• What are the constitutional problems? Civil liberties advocates argue that kill switches violate the First Amendment and pose a problem because they aren’t subject to rigorous judicial and congressional oversight. “There is no court in the loop at all, at any stage in the SOP 303 process,” according to the Center for Democracy and Technology. ”The executive branch, untethered by the checks and balances of court oversight, clear instruction from Congress, or transparency to the public, is free to act as it will and in secret.” David Jacobs of EPIC says, “Cutting off communications imposes a prior restraint on speech, so the First Amendment imposes the strictest of limitations…We don’t know how DHS thinks [the kill switch] is consistent with the First Amendment.” He adds, “Such a policy, unbounded by clear rules and oversight, just invites abuse.”
Gonzalo San Gil, PhD.

Google Asked to Remove Half a Billion "Pirate" Search Results | TorrentFreak - 0 views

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    " Ernesto on October 2, 2014 C: 0 Breaking Google has been asked to remove half a billion copyright-infringing URLs since it started counting three years ago. The listing of pirate sites in Google's search results has turned into a heated conflict, which the search engine and copyright holders have yet to resolve."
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    " Ernesto on October 2, 2014 C: 0 Breaking Google has been asked to remove half a billion copyright-infringing URLs since it started counting three years ago. The listing of pirate sites in Google's search results has turned into a heated conflict, which the search engine and copyright holders have yet to resolve."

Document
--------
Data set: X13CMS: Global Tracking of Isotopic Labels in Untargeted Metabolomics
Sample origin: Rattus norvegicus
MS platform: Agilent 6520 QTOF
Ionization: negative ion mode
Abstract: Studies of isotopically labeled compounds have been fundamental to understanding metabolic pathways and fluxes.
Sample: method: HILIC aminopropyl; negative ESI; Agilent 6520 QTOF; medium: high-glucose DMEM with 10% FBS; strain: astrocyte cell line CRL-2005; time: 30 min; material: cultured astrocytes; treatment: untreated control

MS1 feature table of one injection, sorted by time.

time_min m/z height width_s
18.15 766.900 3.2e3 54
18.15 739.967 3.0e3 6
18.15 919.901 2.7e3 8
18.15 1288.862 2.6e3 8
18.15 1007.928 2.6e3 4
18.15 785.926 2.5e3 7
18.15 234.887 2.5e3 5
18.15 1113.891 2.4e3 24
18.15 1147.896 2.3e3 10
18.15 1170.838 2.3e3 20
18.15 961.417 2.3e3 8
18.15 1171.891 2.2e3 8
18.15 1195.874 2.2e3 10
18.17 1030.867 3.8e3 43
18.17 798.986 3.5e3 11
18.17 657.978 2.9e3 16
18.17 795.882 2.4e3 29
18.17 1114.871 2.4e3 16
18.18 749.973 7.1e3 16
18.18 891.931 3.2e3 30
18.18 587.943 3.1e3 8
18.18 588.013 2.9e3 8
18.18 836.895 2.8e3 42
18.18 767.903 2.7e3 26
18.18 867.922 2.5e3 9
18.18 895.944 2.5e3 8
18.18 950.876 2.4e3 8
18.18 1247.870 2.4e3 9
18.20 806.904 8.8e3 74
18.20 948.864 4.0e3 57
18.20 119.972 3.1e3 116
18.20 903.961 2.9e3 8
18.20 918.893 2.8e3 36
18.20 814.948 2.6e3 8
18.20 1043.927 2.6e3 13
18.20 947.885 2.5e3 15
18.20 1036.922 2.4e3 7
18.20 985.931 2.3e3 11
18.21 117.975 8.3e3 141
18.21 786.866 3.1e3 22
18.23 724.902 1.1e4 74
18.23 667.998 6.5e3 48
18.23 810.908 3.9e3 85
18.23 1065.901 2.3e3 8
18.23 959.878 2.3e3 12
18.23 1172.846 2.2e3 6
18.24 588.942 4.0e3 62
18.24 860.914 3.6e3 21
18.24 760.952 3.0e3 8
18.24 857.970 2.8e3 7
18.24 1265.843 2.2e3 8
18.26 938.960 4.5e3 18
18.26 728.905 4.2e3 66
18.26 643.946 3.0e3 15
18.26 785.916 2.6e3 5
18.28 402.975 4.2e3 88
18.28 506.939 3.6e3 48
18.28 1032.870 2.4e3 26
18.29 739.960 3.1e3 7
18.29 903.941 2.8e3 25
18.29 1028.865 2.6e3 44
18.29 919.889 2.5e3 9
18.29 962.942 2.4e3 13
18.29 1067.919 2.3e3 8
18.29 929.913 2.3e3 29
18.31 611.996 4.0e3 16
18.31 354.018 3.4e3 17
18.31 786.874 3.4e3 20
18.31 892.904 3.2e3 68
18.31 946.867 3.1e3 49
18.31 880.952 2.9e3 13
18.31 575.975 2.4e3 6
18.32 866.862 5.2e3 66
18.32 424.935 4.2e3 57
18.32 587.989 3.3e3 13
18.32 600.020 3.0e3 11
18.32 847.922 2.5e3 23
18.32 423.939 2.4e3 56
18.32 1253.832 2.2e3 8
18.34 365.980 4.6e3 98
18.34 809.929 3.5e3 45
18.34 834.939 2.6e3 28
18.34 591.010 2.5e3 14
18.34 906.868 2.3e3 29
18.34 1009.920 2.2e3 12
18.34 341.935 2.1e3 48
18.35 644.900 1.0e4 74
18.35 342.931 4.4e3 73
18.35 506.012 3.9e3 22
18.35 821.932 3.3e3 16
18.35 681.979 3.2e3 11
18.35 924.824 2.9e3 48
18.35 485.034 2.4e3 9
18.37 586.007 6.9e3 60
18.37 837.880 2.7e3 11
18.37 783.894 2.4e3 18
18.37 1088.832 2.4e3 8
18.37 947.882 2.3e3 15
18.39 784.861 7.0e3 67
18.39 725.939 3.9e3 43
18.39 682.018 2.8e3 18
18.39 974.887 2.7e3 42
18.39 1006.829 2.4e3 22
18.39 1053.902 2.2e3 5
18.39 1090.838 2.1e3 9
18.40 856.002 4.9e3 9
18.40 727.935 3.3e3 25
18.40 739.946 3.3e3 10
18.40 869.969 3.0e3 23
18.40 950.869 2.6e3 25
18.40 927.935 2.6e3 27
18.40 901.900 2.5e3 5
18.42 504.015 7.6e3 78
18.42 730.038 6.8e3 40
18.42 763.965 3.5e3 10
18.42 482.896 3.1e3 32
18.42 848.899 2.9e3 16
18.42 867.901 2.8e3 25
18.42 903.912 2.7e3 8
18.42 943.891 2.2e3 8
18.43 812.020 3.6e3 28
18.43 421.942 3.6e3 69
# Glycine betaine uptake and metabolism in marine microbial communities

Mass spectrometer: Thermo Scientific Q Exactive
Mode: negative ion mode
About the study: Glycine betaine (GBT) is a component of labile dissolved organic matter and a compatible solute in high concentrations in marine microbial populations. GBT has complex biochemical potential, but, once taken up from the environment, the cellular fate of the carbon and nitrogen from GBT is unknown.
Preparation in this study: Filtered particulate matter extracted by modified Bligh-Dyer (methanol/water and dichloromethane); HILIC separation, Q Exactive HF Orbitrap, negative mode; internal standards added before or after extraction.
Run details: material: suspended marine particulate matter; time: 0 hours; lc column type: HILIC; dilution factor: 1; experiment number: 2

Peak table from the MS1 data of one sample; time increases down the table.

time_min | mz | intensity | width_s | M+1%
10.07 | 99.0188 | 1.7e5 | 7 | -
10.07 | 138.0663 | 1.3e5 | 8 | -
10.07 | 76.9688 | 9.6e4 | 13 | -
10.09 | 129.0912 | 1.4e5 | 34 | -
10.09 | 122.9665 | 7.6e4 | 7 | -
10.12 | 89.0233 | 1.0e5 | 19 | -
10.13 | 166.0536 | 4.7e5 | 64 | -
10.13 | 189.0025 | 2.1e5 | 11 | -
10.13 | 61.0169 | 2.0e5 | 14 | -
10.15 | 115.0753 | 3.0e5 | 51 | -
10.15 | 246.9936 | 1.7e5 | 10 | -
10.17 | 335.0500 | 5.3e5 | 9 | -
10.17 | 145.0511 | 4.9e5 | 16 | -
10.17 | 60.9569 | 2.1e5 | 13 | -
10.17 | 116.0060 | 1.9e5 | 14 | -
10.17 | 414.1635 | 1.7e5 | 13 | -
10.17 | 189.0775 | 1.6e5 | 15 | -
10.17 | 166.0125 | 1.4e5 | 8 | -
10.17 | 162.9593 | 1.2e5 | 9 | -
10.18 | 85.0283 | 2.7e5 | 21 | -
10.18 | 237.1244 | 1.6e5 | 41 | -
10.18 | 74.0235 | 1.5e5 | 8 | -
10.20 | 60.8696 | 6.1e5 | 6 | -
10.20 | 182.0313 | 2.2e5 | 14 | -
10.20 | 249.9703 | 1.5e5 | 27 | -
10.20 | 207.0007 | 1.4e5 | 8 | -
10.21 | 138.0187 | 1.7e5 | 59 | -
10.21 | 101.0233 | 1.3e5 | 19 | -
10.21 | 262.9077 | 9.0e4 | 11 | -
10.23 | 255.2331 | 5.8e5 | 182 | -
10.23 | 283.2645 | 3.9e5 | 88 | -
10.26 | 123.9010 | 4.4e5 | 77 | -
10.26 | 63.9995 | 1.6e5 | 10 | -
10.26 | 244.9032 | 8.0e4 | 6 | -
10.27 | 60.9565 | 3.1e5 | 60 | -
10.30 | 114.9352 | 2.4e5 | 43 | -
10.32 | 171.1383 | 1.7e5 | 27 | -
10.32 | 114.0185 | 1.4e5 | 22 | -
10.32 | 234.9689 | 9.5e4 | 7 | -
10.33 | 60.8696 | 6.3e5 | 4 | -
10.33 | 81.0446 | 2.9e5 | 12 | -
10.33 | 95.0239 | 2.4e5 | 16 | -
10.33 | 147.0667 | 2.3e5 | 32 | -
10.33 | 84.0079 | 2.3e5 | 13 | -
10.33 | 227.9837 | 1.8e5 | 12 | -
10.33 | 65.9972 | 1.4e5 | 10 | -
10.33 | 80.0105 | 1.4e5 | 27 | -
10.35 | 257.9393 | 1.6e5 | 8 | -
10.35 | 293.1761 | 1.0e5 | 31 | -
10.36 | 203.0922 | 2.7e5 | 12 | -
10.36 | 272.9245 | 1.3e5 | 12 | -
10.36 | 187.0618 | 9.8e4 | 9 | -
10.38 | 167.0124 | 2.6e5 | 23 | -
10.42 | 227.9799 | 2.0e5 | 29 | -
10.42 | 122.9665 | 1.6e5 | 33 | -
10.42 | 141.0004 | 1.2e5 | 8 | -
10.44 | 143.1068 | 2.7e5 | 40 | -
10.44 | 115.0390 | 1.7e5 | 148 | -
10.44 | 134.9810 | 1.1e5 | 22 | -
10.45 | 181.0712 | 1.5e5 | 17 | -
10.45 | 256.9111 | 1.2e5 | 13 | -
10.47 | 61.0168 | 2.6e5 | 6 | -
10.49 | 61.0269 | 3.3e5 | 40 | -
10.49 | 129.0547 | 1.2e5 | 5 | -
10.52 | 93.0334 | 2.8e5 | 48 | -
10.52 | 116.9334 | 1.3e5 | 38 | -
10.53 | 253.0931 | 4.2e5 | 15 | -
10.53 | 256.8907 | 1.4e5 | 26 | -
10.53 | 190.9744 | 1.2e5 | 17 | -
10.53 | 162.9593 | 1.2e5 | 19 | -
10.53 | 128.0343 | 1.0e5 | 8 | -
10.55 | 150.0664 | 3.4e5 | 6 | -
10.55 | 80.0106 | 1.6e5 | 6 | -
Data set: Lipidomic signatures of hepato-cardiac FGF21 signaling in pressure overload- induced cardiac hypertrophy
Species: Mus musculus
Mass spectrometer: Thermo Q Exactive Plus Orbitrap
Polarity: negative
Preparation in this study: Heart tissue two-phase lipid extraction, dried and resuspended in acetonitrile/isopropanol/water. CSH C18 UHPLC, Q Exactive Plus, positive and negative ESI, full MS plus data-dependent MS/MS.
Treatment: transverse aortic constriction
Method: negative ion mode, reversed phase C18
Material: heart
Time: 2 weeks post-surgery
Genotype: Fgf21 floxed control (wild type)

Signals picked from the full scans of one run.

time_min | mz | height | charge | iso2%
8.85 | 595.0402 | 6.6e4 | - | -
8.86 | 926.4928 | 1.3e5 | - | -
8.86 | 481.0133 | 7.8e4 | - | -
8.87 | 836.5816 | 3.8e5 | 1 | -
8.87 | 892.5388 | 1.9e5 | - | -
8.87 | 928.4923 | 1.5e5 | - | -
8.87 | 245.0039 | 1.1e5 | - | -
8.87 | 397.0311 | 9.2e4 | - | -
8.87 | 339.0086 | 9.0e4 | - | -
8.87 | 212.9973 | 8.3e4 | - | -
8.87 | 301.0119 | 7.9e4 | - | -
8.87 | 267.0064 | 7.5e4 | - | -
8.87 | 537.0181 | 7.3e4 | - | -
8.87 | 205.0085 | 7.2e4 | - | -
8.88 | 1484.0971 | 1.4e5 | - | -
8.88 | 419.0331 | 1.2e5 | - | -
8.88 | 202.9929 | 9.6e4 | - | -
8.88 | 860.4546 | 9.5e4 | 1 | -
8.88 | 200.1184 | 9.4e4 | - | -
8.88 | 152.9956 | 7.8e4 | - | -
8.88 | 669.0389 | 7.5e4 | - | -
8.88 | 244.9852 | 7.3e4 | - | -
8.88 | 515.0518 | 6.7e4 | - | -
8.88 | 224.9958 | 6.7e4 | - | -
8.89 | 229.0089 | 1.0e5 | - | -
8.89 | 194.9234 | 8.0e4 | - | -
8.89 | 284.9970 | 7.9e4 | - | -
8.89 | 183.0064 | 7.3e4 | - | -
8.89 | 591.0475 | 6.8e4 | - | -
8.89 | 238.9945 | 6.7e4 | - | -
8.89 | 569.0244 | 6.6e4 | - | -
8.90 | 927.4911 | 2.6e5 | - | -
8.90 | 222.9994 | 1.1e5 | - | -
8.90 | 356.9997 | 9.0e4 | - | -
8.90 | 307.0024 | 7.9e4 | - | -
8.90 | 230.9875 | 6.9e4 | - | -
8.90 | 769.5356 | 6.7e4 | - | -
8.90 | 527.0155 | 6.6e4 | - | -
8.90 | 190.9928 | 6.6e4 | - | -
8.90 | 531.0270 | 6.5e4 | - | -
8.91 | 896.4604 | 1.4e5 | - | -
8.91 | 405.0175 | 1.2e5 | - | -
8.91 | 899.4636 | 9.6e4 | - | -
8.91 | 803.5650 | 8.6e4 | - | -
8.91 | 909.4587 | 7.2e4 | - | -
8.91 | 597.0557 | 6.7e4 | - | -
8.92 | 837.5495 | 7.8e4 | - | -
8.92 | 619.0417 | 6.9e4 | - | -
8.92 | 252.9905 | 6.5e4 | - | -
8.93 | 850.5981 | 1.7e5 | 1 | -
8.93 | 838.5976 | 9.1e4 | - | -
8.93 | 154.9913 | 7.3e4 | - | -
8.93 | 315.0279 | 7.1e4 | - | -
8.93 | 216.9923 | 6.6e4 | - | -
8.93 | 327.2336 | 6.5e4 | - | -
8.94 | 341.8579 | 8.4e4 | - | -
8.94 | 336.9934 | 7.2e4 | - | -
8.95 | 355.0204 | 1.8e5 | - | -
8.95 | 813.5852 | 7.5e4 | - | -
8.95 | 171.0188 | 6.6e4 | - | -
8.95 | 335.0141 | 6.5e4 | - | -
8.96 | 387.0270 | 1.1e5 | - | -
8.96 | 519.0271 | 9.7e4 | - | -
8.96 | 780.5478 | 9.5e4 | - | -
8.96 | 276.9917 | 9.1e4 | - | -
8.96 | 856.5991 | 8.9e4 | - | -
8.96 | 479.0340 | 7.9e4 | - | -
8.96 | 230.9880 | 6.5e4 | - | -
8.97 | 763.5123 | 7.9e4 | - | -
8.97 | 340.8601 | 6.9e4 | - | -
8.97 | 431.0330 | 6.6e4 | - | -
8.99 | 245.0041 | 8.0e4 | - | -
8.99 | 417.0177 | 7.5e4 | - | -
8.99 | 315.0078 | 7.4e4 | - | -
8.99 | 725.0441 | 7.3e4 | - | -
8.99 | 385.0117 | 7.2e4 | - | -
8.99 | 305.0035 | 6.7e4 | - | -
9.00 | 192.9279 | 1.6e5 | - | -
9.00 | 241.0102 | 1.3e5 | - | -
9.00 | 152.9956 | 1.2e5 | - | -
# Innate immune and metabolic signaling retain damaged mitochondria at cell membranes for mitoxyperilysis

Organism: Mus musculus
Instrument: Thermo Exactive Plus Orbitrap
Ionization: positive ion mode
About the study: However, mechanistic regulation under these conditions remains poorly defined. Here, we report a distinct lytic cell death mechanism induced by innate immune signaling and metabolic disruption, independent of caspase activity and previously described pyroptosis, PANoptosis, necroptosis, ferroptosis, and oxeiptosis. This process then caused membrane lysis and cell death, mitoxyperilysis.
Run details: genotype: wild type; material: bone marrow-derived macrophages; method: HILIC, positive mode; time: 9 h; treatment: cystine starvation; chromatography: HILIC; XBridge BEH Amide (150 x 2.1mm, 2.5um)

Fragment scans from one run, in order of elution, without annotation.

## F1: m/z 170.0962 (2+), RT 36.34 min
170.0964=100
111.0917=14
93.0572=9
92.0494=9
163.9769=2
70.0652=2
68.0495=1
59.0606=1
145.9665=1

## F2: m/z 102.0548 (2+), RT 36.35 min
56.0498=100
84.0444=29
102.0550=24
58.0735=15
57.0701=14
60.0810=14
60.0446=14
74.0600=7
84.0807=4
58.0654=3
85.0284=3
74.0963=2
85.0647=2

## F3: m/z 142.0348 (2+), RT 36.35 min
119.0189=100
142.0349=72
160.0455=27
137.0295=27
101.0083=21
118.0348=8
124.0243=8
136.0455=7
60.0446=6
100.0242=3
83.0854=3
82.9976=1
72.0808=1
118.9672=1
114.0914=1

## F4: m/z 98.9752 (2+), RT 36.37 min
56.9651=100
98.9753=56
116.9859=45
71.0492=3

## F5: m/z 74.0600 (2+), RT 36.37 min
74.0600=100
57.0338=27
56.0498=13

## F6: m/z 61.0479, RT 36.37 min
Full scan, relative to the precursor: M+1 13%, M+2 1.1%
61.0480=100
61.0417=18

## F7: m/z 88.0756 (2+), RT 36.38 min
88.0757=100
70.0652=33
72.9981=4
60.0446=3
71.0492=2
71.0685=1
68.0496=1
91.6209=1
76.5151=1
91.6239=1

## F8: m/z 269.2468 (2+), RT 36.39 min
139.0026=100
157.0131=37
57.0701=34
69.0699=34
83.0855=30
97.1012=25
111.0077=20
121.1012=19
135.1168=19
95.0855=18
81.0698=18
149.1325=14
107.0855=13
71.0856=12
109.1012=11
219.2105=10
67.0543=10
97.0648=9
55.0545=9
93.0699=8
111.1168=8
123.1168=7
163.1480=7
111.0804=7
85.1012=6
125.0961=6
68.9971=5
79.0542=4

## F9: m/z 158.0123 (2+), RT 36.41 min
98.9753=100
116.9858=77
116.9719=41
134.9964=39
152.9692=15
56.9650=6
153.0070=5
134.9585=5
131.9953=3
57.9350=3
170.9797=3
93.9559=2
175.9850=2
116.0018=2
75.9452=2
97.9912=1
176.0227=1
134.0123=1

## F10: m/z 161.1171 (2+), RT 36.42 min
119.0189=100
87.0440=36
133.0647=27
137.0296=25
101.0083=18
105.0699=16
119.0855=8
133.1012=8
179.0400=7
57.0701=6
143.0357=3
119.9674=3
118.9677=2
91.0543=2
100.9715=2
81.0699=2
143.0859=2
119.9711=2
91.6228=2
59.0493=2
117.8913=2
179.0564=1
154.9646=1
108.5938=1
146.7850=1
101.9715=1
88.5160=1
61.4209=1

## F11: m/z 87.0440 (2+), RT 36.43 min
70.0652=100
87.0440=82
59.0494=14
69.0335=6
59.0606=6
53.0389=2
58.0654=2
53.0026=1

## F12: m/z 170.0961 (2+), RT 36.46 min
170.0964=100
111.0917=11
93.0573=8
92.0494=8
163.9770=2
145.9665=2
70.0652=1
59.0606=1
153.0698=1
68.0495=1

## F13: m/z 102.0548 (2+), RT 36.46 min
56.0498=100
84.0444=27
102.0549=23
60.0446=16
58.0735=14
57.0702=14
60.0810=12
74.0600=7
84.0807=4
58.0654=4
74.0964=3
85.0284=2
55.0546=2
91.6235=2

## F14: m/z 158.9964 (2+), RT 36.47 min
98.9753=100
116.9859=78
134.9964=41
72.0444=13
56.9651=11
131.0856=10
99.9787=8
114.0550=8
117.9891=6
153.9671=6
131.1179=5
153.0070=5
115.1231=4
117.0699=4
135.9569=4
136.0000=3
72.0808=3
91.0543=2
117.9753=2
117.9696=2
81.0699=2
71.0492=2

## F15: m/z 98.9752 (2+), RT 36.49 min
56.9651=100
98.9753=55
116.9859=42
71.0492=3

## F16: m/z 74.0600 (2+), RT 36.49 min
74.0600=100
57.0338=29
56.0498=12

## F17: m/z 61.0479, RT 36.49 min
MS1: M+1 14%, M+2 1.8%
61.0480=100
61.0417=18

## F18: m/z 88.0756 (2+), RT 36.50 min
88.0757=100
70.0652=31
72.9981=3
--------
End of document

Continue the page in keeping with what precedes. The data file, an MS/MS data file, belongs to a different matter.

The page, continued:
Gonzalo San Gil, PhD.

9% of French Internet Subscribers Accused of Piracy | TorrentFreak - 0 views

    • Gonzalo San Gil, PhD.
       
      # So, the real aim of 'anti-piracy is to protec ideological interchange... # aim finances aside... # ! ;)
    • Gonzalo San Gil, PhD.
       
      # France defending her own (Vivendi) interests, not culture, artists or else (https://en.wikipedia.org/wiki/Vivendi) #! Note the close correspondencec between the Music Buying and Piracy Rates... http://morefansforyourband.blogspot.com.es/2010/11/which-country-spends-most-money-on.html http://www.hypebot.com/hypebot/2012/09/the-top-20-countries-that-illegally-share-the-most-music.html
Paul Merrell

U.S. military closer to making cyborgs a reality - CNNPolitics.com - 0 views

  • The U.S. military is spending millions on an advanced implant that would allow a human brain to communicate directly with computers.If it succeeds, cyborgs will be a reality.The Pentagon's research arm, the Defense Advanced Research Projects Agency (DARPA), hopes the implant will allow humans to directly interface with computers, which could benefit people with aural and visual disabilities, such as veterans injured in combat.The goal of the proposed implant is to "open the channel between the human brain and modern electronics" according to DARPA's program manager, Phillip Alvelda.
  • DARPA sees the implant as providing a foundation for new therapies that could help people with deficits in sight or hearing by "feeding digital auditory or visual information into the brain."A spokesman for DARPA told CNN that the program is not intended for military applications.